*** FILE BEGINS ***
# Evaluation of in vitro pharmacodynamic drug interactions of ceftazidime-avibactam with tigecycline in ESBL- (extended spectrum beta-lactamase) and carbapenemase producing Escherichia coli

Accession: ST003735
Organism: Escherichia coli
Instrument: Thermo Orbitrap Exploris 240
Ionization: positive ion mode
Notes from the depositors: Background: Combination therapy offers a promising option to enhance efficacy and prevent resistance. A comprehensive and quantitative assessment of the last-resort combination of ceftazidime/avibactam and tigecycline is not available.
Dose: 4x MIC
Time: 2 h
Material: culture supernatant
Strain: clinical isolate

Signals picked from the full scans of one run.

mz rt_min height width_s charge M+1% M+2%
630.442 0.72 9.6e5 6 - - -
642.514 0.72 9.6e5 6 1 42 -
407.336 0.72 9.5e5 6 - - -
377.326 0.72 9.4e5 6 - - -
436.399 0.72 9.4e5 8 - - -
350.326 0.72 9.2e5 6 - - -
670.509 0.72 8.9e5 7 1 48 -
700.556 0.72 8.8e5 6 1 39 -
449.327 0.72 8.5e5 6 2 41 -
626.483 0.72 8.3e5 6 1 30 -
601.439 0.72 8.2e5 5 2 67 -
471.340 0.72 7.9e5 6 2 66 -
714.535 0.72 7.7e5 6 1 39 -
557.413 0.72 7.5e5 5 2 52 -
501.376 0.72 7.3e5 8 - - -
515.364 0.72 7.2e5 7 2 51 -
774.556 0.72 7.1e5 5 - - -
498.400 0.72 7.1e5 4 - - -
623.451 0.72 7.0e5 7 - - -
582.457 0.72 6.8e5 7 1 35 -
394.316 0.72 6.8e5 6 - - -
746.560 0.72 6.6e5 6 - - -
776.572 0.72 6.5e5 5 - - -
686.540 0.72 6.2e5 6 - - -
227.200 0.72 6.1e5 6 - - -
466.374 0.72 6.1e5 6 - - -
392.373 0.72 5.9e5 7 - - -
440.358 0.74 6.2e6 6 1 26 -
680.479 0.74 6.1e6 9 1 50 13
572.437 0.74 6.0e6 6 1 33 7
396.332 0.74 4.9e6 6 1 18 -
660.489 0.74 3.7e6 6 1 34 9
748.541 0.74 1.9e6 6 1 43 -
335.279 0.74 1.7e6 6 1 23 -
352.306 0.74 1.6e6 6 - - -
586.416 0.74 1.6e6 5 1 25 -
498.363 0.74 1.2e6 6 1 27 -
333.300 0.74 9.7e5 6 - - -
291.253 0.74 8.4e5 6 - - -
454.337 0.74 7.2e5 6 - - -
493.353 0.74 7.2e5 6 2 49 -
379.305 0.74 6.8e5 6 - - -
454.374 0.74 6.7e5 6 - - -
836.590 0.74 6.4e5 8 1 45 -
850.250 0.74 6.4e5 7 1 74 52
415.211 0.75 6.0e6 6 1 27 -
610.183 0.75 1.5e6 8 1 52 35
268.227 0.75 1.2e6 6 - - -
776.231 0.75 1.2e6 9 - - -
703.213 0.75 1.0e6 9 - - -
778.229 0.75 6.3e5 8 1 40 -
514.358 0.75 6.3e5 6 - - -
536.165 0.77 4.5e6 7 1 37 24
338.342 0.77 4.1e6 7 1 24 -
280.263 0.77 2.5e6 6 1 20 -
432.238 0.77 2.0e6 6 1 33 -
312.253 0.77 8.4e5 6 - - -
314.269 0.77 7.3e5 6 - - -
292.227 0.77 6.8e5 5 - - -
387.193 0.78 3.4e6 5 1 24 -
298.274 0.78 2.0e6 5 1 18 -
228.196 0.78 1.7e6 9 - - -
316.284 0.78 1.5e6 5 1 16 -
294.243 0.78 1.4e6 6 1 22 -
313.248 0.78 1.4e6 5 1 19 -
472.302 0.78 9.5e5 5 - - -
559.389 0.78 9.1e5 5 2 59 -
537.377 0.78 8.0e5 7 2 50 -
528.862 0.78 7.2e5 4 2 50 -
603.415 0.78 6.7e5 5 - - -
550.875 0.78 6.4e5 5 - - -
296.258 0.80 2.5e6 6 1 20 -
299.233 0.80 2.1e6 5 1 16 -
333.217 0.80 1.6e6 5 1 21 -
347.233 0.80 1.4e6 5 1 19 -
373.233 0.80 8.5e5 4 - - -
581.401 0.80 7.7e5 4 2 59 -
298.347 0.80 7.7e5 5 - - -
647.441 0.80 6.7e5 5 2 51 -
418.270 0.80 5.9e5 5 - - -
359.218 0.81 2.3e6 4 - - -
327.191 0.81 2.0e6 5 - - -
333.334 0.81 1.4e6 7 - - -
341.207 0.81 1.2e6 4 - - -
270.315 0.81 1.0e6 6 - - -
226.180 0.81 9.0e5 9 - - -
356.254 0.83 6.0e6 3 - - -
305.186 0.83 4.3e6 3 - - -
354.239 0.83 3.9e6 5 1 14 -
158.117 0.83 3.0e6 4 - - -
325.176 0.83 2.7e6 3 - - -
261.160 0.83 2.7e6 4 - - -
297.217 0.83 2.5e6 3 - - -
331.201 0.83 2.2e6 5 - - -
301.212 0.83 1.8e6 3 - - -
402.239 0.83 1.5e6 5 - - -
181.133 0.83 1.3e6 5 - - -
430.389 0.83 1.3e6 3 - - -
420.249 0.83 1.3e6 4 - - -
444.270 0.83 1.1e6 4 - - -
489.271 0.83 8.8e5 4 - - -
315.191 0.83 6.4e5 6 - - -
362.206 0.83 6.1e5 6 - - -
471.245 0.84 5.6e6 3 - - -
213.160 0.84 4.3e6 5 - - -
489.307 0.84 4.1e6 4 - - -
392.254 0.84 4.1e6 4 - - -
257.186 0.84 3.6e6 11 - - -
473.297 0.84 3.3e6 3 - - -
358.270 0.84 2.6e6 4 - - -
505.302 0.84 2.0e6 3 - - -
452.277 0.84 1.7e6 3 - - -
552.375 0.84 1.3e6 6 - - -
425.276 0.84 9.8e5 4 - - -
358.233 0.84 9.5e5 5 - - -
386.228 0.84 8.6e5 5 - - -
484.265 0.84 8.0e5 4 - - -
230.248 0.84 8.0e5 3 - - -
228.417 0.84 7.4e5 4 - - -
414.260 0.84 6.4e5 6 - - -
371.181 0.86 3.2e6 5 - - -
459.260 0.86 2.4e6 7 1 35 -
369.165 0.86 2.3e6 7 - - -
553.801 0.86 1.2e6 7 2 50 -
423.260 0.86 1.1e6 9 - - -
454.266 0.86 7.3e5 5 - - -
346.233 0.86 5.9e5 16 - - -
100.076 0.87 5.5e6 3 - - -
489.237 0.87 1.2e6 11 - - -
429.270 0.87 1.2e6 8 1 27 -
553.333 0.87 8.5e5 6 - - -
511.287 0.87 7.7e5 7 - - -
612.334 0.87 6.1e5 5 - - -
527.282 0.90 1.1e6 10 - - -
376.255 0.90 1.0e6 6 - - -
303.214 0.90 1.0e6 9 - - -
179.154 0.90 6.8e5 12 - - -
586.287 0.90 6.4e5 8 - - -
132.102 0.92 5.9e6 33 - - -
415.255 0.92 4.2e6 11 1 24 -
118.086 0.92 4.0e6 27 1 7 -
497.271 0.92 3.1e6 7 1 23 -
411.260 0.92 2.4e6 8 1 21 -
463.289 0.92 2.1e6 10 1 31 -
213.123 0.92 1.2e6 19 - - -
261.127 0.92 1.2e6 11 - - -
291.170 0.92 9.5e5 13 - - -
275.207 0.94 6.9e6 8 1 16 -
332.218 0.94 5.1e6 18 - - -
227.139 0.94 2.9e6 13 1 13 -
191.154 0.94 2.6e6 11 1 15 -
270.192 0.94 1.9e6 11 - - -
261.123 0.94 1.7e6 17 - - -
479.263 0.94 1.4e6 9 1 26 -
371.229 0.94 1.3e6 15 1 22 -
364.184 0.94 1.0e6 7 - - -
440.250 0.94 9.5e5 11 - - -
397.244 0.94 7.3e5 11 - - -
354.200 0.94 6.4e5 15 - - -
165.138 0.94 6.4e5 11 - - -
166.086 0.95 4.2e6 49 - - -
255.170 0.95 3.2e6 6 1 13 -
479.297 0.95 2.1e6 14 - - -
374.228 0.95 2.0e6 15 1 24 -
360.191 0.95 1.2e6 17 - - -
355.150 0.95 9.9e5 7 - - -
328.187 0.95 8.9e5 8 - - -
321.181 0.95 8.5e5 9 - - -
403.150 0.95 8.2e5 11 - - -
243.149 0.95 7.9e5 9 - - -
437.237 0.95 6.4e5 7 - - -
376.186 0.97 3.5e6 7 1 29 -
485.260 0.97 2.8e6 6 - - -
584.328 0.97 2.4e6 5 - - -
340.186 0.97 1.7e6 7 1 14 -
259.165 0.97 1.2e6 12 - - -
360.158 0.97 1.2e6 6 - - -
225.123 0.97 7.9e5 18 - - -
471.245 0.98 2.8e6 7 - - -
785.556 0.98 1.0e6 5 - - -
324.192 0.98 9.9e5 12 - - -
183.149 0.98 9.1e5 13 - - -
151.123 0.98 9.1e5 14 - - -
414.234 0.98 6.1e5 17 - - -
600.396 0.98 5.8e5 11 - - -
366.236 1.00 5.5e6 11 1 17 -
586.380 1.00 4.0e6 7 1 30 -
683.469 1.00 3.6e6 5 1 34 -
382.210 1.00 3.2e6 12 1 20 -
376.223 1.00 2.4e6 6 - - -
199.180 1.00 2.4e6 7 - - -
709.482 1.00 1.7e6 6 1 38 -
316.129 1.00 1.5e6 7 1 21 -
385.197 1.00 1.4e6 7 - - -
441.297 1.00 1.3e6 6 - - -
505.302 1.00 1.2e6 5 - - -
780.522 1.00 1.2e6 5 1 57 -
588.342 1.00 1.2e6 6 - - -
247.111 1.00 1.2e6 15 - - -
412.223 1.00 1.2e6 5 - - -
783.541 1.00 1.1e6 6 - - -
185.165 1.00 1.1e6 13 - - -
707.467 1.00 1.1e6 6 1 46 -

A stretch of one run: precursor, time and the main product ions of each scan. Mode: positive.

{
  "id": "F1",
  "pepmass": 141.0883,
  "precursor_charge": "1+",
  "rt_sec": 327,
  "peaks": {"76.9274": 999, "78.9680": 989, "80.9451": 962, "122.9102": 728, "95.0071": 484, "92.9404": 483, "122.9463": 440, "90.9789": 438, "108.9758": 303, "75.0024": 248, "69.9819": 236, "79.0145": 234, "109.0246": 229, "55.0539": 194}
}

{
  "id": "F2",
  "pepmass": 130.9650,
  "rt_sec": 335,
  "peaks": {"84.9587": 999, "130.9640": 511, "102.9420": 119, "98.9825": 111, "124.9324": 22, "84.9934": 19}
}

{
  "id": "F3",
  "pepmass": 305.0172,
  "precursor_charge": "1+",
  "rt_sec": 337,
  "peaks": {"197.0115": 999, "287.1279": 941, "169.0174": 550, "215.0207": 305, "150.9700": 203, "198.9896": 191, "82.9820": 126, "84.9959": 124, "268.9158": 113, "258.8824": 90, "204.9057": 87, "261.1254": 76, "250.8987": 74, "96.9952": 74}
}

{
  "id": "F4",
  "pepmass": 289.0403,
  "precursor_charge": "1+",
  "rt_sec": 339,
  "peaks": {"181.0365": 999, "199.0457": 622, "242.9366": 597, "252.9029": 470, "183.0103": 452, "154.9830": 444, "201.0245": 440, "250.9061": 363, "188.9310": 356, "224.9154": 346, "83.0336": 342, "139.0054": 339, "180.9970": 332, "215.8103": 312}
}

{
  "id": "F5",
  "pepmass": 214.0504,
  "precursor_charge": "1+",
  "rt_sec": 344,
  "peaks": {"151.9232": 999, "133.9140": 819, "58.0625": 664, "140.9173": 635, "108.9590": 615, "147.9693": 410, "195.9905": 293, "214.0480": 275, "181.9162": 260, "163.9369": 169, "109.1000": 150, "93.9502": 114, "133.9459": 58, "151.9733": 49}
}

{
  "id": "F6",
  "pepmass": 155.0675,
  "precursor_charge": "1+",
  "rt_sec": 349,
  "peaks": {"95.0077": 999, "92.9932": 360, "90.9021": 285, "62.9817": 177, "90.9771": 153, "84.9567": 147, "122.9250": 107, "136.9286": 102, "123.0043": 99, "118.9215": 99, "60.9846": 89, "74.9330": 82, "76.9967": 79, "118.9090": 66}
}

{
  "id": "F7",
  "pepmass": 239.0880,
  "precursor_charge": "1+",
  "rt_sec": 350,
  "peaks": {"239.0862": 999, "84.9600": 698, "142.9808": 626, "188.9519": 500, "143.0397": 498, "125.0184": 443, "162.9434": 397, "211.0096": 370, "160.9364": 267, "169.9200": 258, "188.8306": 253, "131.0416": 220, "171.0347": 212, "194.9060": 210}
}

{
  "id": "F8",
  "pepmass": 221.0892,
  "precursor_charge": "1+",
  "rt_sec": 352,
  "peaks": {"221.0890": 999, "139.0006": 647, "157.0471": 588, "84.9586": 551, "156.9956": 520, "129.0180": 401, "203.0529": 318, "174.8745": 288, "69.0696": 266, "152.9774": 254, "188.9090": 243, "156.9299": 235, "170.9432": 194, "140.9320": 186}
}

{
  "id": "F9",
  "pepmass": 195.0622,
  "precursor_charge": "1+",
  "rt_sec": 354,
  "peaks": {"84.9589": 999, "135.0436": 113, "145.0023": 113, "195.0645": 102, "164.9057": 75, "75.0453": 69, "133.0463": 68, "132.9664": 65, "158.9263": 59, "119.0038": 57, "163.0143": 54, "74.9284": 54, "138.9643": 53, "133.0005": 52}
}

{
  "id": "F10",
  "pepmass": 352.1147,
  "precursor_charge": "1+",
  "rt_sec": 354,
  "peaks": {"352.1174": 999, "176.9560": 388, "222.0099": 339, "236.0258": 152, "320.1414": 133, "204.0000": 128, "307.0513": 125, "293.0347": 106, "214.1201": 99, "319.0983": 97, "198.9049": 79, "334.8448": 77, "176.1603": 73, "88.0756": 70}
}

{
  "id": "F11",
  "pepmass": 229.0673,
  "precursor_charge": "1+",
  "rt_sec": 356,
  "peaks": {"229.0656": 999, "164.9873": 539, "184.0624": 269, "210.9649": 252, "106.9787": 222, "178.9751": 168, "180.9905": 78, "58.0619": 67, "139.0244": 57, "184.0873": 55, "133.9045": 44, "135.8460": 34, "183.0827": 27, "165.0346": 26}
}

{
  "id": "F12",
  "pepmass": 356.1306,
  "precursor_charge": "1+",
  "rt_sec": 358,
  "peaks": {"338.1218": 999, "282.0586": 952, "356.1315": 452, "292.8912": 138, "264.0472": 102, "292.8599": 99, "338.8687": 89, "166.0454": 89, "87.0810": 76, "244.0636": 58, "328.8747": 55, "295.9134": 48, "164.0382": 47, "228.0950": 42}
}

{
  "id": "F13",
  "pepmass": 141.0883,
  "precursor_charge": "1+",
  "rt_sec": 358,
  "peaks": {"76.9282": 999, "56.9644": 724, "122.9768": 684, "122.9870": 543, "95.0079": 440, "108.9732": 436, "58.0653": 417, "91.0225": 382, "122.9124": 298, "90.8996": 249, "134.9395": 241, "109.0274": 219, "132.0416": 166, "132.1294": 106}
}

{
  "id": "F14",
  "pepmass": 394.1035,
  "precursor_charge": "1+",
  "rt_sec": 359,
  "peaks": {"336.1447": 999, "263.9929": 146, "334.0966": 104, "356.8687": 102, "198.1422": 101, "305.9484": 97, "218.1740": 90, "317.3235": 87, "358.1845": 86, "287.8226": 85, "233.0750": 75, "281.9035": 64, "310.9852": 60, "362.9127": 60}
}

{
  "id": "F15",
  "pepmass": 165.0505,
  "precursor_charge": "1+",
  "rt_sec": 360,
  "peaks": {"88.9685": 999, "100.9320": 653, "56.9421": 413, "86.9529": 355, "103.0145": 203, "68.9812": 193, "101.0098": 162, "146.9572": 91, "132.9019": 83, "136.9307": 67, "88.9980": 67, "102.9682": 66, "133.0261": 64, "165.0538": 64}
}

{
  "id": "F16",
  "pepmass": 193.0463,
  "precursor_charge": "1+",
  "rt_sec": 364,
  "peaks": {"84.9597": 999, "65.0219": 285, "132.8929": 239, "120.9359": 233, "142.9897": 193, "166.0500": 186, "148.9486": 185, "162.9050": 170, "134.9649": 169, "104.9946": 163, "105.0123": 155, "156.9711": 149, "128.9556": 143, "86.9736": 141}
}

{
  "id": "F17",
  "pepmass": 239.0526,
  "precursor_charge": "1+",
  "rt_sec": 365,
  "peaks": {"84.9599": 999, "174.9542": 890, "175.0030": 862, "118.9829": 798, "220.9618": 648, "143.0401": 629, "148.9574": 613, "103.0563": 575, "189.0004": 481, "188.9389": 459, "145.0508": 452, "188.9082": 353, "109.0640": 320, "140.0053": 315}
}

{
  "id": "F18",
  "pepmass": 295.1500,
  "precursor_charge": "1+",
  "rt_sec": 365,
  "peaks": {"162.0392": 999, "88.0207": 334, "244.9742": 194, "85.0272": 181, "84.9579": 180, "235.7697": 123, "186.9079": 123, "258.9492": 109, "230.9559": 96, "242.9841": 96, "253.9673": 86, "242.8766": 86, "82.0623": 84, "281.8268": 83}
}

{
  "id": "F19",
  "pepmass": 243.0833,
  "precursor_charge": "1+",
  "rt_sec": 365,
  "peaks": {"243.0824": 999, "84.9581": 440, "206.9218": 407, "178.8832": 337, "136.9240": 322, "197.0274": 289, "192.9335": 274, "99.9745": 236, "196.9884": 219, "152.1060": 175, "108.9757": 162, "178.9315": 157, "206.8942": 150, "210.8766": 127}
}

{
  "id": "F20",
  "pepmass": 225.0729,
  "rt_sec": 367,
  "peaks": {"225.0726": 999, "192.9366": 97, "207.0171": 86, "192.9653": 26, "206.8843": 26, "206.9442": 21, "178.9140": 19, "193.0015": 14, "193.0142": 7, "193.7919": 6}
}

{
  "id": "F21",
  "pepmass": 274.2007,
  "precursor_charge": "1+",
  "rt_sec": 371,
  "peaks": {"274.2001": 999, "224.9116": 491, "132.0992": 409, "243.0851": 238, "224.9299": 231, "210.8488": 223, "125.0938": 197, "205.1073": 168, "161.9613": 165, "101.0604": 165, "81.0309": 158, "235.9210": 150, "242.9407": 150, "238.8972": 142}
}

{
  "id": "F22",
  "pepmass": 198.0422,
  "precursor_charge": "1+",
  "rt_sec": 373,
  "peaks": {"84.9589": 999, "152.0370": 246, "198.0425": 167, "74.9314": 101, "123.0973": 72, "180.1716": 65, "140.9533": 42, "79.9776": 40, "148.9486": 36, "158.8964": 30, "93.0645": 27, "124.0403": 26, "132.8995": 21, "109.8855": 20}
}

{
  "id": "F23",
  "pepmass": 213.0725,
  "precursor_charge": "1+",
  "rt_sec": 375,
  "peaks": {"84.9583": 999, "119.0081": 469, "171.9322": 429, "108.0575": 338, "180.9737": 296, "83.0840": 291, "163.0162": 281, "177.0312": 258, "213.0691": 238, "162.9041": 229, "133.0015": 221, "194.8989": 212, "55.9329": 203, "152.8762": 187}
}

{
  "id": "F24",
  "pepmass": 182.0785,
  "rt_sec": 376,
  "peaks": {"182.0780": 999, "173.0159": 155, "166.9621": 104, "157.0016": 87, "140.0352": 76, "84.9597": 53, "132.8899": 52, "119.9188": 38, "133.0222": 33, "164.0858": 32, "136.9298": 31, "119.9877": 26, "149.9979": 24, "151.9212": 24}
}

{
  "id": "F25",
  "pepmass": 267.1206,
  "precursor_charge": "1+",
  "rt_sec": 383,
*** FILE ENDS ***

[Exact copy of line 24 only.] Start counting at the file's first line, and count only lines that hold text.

471.340 0.72 7.9e5 6 2 66 -